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Posted in 1830s, 19th Century, Costume Construction, Crafty Guides, Hand Sewn Elements, Patterning, Undergarments | Tagged , , , , , | 6 Comments

Christmas Cheer (Fezziwig’s Ball 2017)

While it’s still holiday season I want to share a few pictures from The Commonwealth Vintage Dancers’ 2017 Fezziwig’s Ball. This year we had snow on the day of the event. It made for some slippery driving, which unfortunately caused a number of people to not be able to make it, but the bright side was that Salem was enchantingly draped in snow.

It was a bit colder than it has been in some previous years, so it was necessary to wrap up warmly for outdoor caroling. The easiest (and warmest) option that would fit over my gigantic 1830s sleeves was my 1860s wool cape (it is lined in flannel and has thick batting so it is quite soft and warm!). It was great to make use of its amazing warmth since I hadn’t worn it in years, though I have yet to get actual documenting photos of it. I always seem to be wearing it when it’s dark outside! We did get this nice picture though. The stars of light are made using a special Petzval lens (you can read more about this special lens in this past post). The cape plus a muff did a good job of keeping everything but my head warm. There’s no easy way I know of to cover a big hairstyle without mussing it while also keeping your head warm…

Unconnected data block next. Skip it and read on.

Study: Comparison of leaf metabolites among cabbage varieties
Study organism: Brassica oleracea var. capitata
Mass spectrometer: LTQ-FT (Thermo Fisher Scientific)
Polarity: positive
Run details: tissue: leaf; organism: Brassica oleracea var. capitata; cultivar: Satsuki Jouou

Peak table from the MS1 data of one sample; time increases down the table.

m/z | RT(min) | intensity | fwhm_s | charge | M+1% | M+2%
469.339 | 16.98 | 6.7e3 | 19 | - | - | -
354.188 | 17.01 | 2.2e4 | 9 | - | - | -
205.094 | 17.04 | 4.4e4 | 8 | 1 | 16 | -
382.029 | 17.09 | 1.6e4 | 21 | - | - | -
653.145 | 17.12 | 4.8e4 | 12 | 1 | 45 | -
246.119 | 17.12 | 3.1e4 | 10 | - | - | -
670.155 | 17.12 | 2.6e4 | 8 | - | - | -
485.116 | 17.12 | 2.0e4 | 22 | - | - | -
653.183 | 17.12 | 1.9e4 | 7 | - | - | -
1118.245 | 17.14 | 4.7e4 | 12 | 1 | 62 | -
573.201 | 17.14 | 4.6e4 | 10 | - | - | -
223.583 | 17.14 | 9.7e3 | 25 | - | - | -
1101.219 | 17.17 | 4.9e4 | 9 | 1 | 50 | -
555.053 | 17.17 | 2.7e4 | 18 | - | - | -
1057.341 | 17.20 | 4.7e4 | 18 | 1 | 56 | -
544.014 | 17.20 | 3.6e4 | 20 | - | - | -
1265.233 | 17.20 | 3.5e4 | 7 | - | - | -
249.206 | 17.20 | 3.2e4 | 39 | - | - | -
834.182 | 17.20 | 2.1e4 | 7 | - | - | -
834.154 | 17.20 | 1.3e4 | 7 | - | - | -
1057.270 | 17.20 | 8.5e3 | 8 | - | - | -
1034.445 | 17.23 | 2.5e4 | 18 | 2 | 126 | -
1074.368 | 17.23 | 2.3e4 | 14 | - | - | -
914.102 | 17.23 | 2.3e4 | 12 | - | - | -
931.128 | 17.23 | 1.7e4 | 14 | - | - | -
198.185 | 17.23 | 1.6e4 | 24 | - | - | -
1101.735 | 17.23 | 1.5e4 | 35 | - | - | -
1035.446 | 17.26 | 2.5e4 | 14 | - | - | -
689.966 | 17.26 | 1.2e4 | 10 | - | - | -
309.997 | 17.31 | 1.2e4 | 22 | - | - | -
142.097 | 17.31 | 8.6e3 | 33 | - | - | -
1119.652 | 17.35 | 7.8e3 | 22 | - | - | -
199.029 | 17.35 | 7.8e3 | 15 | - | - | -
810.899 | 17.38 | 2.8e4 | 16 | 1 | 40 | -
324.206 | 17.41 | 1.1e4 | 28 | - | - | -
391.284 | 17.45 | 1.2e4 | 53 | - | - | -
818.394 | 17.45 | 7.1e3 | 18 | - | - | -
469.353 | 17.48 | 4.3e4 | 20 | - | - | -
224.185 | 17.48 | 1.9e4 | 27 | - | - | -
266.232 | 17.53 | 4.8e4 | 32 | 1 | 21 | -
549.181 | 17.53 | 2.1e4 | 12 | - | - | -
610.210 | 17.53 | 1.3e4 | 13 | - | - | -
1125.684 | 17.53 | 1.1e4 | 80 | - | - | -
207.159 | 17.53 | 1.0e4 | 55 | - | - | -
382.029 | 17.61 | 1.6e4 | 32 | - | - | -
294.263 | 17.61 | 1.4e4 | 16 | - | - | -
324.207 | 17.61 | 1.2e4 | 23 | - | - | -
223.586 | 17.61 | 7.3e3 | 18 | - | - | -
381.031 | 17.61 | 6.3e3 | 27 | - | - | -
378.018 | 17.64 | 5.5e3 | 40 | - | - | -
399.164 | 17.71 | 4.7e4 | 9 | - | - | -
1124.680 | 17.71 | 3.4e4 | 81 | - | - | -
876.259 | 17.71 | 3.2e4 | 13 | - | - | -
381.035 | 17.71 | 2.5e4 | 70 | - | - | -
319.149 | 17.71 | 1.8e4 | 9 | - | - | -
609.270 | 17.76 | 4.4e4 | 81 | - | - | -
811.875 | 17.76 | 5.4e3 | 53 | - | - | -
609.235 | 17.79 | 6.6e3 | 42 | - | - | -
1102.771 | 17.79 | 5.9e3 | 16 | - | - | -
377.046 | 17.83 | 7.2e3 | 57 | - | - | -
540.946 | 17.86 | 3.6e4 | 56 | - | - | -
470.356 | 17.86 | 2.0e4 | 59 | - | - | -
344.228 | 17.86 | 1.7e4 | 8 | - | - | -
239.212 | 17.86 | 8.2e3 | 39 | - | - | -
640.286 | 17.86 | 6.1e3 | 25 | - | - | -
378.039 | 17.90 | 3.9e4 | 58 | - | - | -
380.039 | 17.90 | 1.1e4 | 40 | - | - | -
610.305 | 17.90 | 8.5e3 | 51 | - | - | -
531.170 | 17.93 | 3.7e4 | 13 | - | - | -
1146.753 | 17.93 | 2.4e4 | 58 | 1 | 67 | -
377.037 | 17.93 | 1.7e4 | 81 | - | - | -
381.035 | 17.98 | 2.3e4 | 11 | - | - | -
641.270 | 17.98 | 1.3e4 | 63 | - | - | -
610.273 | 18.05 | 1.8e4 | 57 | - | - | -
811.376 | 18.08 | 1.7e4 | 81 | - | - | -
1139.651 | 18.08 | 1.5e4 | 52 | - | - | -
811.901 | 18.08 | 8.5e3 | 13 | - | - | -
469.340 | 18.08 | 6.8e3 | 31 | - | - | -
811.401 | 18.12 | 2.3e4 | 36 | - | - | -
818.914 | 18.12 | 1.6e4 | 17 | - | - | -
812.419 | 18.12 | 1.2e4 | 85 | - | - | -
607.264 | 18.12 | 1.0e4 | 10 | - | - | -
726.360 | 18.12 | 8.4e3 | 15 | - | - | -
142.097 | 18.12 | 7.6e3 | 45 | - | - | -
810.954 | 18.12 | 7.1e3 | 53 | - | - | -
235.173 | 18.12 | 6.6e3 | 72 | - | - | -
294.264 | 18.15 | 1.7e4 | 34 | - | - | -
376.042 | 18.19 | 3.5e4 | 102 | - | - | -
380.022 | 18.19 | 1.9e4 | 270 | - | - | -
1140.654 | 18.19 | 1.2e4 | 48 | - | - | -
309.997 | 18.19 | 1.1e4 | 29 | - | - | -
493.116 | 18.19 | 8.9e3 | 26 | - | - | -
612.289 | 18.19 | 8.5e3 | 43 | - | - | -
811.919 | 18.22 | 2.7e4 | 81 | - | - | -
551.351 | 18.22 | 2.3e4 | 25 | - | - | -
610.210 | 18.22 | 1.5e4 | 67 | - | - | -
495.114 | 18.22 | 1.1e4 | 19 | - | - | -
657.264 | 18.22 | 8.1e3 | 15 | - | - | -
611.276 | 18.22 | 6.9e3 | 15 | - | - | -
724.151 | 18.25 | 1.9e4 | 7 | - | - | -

As I’ve mentioned in previous posts, I wore last year’s 1832 dress again, but with bigger and better underpinnings, so you’ll likely recognize one of these images from my comparison of 1830s pouf.

Super puffed sleeves, a little more skirt volume, and ribbons on my shoes are the notable changes from last year’s wearing.

I basically styled my hair the same way as last year. I really liked what I came up with and there seemed to be no need to reinvent the wheel!